Space and Geometry in the Light of Physiological, Psychological and Physical Inquiry

Open Court Publishing Company, 1906 - 144 sider
This historic book may have numerous typos, missing text, images, or index. Purchasers can download a free scanned copy of the original book (without typos) from the publisher. 1906. Not illustrated. Excerpt: ... SPACE AND GEOMETRY FROM THE POINT OF VIEW OF PHYSICAL INQUIRY.1 Our notions of space are rooted in our physiological organism. Geometric concepts are the product of the idealization of physical experiences of space. Systems of geometry, finally, originate in the logical classification of the conceptual materials so obtained. All three factors have left their indubitable traces in modern geometry. Epistemological inquiries regarding space and geometry accordingly concern the physiologist, the psychologist, the physicist, the mathematician, the philosopher, and the logician alike, and they can be gradually carried to their definitive solution only by the consideration of the widely disparate points of view which are here offered. Awakening in early youth to full consciousness, we find ourselves in possession of the notion of a space surrounding and encompassing our body, in which space move divers bodies, now altering and now retaining their size and shape. It is impossible for us to ascertain how this notion has been begotten. Only the most thoroughgoing analysis of experiments purposefully and methodically performed has enabled us to conjecture that inborn idiosyncracies of the body have cooperated to this end with simple and crude experiences of a purely physical character. Sensational And Locative Qualties. An object seen or touched is distinguished not only by a sensational quality (as "red," "rough," "cold," etc.), but also by a locative quality (as "to the left," "above," "before," etc.). The sensational quality may remain the same, while the locative quality continuously changes; that is, the same sensuous object may move in space. Phenomena of this kind being again and again induced by physico-physilogical circumstances, it is found that however ...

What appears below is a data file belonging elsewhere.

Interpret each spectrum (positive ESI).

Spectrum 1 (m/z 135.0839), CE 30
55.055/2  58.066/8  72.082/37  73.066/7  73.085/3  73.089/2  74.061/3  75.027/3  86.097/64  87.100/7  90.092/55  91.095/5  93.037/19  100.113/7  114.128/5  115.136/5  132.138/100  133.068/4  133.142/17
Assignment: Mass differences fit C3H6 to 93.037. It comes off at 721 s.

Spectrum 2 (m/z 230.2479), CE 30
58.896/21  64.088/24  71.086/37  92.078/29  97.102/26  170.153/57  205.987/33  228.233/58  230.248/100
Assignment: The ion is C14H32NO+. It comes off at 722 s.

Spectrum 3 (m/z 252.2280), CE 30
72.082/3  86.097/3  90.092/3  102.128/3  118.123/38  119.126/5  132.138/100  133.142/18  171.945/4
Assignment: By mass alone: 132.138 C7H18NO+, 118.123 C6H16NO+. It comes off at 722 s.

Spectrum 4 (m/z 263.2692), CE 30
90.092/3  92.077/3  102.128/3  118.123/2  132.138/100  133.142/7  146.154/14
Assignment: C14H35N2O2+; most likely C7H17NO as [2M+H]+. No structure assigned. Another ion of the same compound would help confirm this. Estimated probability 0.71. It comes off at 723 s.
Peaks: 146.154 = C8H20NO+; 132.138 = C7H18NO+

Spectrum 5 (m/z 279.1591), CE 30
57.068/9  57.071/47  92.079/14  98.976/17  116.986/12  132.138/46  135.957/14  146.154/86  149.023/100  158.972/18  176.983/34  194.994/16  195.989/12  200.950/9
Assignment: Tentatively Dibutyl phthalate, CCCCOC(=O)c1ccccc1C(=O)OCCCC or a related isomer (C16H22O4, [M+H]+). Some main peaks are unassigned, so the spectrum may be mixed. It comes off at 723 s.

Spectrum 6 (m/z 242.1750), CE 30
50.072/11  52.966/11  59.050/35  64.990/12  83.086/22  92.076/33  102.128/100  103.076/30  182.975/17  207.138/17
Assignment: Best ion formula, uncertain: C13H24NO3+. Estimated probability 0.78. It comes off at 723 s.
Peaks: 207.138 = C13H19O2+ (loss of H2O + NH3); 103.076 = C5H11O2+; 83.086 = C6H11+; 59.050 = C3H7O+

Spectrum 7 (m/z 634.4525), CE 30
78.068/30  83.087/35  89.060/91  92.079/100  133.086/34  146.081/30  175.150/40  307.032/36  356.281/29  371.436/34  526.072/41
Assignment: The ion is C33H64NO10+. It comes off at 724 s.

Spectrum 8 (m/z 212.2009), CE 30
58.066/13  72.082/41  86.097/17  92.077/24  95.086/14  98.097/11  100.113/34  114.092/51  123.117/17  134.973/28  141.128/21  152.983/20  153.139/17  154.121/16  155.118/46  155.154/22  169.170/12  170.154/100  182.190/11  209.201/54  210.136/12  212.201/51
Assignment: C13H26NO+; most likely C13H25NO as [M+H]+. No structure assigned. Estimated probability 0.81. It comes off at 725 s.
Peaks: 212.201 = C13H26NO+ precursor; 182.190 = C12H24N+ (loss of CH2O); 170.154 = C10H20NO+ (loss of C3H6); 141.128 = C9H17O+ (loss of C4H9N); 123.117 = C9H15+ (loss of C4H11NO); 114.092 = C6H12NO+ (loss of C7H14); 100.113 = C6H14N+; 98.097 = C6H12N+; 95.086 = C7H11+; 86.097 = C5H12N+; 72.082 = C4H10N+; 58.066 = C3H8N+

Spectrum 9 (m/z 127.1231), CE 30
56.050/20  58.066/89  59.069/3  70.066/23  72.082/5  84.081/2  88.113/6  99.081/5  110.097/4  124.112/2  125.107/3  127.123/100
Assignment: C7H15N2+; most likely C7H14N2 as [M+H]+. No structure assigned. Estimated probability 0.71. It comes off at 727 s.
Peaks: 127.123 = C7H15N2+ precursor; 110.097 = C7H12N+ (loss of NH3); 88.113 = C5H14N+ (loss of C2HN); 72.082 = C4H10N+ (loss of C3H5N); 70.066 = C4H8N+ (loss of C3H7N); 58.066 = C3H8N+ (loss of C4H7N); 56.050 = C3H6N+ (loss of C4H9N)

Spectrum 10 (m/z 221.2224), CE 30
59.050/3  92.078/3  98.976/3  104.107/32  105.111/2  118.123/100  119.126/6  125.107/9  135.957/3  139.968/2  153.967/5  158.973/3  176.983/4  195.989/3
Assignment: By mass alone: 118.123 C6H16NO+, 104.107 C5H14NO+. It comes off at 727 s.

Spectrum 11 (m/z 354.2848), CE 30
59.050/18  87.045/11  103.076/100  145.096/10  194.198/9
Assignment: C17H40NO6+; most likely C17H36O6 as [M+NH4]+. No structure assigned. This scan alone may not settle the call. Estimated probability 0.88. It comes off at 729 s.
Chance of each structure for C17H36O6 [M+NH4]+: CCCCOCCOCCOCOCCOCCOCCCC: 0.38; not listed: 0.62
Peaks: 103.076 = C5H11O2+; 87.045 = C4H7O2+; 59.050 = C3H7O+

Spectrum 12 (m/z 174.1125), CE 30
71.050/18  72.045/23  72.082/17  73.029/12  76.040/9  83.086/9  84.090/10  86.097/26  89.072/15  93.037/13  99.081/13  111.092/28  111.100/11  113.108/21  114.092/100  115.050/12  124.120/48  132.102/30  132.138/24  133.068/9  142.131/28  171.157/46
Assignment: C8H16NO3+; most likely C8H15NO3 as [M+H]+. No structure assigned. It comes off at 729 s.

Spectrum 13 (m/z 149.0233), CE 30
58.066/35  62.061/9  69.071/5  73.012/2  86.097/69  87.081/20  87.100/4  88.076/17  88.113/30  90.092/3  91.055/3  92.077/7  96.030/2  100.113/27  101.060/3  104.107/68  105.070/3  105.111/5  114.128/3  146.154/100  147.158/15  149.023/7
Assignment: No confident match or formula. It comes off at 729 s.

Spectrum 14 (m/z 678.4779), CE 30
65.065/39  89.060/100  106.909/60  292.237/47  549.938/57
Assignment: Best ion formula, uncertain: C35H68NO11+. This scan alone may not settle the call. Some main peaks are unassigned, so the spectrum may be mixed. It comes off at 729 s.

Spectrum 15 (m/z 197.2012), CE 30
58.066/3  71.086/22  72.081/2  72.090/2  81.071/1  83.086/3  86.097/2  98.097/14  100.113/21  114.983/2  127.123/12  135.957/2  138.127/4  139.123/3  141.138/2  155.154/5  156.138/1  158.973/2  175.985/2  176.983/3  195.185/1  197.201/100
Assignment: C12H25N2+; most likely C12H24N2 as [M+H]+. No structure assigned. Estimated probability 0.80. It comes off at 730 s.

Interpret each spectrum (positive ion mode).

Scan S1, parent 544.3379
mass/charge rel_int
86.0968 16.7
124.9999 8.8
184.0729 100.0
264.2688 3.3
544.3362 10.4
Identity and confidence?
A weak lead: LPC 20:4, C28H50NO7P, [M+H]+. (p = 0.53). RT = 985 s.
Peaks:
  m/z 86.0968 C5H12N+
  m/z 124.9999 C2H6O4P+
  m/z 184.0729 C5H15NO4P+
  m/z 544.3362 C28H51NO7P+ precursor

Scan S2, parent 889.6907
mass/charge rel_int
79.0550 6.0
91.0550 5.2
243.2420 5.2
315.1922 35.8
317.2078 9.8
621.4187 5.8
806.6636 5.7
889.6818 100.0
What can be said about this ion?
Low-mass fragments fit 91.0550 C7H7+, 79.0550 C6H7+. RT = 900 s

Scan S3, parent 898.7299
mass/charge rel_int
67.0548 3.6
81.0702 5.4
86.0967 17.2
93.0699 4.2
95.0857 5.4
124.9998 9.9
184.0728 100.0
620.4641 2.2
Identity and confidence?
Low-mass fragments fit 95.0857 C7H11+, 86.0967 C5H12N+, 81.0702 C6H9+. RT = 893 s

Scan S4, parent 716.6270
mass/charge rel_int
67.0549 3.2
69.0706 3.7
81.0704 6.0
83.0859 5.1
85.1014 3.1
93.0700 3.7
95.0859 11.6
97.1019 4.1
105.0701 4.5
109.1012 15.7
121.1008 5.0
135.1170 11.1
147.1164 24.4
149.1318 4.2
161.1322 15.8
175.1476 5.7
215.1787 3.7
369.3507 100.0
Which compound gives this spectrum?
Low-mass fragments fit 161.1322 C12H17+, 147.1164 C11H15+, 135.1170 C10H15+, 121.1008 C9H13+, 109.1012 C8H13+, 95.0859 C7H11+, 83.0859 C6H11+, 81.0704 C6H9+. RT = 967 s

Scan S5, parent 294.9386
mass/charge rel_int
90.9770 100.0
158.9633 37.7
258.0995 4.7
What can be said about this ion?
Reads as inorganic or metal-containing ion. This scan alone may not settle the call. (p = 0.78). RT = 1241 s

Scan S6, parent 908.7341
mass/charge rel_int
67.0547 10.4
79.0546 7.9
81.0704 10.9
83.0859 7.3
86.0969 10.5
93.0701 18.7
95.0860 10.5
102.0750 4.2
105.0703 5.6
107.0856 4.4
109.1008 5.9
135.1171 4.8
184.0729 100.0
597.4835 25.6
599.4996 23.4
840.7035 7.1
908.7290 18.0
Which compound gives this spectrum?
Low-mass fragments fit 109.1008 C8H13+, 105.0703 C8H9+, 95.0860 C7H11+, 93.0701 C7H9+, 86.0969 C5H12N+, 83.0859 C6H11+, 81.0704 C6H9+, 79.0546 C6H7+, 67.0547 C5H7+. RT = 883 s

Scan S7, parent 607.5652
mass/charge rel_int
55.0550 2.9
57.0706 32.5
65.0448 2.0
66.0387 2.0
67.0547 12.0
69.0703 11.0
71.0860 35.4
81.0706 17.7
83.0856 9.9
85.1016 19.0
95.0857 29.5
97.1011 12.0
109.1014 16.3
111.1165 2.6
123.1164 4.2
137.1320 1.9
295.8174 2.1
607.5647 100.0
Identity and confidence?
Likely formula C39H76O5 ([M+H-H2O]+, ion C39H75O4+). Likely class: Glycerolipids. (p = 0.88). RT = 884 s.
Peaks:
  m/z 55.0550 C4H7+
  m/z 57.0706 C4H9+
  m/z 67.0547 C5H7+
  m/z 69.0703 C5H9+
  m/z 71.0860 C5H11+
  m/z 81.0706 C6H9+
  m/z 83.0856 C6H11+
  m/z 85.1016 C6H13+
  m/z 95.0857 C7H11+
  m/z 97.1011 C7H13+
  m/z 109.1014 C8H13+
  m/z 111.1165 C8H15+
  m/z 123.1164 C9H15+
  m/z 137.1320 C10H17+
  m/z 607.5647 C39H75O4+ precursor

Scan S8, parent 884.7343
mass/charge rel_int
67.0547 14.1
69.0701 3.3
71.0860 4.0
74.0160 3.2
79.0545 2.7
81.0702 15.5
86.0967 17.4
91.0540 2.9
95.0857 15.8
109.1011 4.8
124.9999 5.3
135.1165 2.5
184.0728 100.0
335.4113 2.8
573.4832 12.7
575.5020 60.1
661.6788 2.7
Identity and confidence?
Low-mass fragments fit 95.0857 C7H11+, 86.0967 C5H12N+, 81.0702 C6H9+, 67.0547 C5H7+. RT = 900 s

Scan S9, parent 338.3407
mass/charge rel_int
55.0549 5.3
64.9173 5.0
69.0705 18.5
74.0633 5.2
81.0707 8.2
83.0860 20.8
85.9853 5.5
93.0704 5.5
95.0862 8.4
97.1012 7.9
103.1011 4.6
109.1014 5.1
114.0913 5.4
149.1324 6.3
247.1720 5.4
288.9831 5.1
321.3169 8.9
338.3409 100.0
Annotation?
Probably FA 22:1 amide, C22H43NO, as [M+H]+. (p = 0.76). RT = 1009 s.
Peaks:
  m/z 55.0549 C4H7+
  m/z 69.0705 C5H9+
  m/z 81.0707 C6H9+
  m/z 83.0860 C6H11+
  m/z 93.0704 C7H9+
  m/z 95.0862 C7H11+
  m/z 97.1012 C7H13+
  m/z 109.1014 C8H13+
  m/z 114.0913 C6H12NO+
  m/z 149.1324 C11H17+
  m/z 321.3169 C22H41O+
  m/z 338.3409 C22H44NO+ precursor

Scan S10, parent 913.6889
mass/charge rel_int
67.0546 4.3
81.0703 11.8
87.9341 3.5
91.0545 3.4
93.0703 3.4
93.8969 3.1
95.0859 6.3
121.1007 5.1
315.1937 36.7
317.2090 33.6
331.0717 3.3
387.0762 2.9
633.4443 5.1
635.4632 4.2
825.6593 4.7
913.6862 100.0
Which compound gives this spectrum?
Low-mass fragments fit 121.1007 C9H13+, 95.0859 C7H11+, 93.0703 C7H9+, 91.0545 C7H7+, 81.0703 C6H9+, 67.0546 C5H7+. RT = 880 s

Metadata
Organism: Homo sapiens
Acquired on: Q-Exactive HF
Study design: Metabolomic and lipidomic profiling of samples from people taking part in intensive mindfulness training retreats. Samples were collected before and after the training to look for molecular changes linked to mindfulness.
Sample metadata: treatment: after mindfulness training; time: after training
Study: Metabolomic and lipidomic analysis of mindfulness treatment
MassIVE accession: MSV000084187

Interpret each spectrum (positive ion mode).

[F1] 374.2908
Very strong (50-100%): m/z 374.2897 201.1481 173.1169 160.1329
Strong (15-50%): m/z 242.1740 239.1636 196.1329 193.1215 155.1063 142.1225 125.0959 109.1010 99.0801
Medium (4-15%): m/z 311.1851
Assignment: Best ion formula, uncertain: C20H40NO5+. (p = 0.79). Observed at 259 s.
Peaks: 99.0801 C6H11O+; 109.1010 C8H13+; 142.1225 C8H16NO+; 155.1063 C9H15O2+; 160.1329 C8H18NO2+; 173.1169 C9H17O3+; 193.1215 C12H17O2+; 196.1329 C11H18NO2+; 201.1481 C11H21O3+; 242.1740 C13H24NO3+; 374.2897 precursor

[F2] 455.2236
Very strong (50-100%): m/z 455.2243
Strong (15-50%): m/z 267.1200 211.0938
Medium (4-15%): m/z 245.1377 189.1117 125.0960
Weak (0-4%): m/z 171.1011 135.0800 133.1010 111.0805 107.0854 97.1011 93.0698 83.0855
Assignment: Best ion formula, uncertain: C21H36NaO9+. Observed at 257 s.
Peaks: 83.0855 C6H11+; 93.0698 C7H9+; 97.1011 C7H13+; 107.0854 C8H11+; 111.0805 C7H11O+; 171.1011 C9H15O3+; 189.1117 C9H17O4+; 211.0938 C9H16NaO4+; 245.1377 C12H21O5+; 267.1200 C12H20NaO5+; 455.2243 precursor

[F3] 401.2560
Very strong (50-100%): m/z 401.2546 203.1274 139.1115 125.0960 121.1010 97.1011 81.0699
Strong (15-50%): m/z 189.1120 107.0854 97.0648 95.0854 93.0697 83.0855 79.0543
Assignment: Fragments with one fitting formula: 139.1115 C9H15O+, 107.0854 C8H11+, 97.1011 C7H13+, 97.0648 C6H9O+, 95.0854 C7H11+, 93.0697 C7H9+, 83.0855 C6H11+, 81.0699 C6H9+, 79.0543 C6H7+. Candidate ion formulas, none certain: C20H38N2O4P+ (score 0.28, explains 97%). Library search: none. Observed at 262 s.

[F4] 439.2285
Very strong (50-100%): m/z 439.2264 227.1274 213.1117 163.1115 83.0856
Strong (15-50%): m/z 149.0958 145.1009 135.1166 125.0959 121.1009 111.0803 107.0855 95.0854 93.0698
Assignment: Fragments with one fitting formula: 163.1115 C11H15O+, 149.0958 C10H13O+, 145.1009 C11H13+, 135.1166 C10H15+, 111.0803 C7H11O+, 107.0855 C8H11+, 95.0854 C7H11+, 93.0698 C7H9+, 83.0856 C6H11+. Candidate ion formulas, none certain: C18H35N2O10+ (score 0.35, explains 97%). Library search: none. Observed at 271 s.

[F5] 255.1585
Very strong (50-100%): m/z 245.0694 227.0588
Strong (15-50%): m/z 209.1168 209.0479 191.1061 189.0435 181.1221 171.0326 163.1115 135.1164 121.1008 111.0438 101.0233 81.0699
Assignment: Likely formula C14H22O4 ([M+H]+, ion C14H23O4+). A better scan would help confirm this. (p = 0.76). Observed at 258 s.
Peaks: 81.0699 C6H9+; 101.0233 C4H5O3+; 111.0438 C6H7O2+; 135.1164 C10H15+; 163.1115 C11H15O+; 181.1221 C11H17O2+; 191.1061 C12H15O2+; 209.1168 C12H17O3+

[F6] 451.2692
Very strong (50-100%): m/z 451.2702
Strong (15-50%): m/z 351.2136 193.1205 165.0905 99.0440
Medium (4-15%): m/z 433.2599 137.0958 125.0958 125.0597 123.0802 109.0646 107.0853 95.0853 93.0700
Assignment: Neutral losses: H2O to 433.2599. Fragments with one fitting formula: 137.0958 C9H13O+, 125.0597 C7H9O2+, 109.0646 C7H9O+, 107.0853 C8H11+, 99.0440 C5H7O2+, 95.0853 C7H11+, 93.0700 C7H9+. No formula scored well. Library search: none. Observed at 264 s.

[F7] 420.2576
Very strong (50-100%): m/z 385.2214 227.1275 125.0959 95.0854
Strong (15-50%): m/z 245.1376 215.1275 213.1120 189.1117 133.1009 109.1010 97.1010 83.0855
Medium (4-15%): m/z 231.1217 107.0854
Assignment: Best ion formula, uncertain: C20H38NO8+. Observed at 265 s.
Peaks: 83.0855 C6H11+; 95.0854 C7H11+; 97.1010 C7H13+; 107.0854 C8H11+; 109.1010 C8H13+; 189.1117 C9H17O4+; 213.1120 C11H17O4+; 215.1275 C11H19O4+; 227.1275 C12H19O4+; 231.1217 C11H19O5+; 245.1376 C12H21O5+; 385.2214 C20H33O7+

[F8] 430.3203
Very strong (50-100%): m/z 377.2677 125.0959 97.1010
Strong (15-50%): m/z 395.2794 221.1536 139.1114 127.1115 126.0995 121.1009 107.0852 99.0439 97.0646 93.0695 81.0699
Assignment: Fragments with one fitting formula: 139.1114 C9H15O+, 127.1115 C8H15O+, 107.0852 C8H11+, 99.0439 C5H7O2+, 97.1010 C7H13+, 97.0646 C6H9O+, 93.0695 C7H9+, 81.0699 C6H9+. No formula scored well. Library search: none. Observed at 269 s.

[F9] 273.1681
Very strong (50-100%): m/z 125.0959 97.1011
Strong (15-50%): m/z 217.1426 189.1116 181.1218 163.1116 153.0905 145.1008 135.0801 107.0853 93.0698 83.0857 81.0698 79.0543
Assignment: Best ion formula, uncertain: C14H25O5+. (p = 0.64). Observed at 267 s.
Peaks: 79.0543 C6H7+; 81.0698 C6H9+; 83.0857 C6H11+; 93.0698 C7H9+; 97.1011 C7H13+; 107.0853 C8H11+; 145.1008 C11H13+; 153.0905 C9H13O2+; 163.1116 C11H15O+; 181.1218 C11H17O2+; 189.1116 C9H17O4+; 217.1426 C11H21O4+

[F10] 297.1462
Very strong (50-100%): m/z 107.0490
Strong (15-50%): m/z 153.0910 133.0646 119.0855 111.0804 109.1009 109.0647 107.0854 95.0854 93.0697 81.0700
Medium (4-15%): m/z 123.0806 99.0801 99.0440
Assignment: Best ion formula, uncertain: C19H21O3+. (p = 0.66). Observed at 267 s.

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Om forfatteren (1906)

Educated by his father, who stressed the importance of carpentry and farming, Ernst Mach received his Ph.D. from the University of Vienna in 1860. Mach made many contributions to science in a variety of fields, but he is best known for his powerful influence on several generations of scientists as a critic of science and as a philosopher. His initial research in experimental psychology revealed the function of the semicircular canals of the ear. Mach is best known in physics for his work on shock waves, which led to the mach number being introduced in 1929 as a measure of speed. The mach number is the ratio of the speed of an object in a fluid to the speed of sound in the fluid. Mach is also known to cosmologists for his controversial statement of the principle of inertia, called Mach's principle. The Mach principle rejected the Newtonian notion of absolute space and time. Mach's elimination of absolute space was part of his more general program in which he hoped to eliminate metaphysics (all those purely "thought-things" that cannot be pointed to in experience) from science. His views influenced the important philosophical movement of logical positivism and also had some impact on scientific practice, especially Einstein in formulating his theory of relativity. Despite his influence, Mach was a radical thinker who never accepted the existence of atoms or Einstein's theory of relativity.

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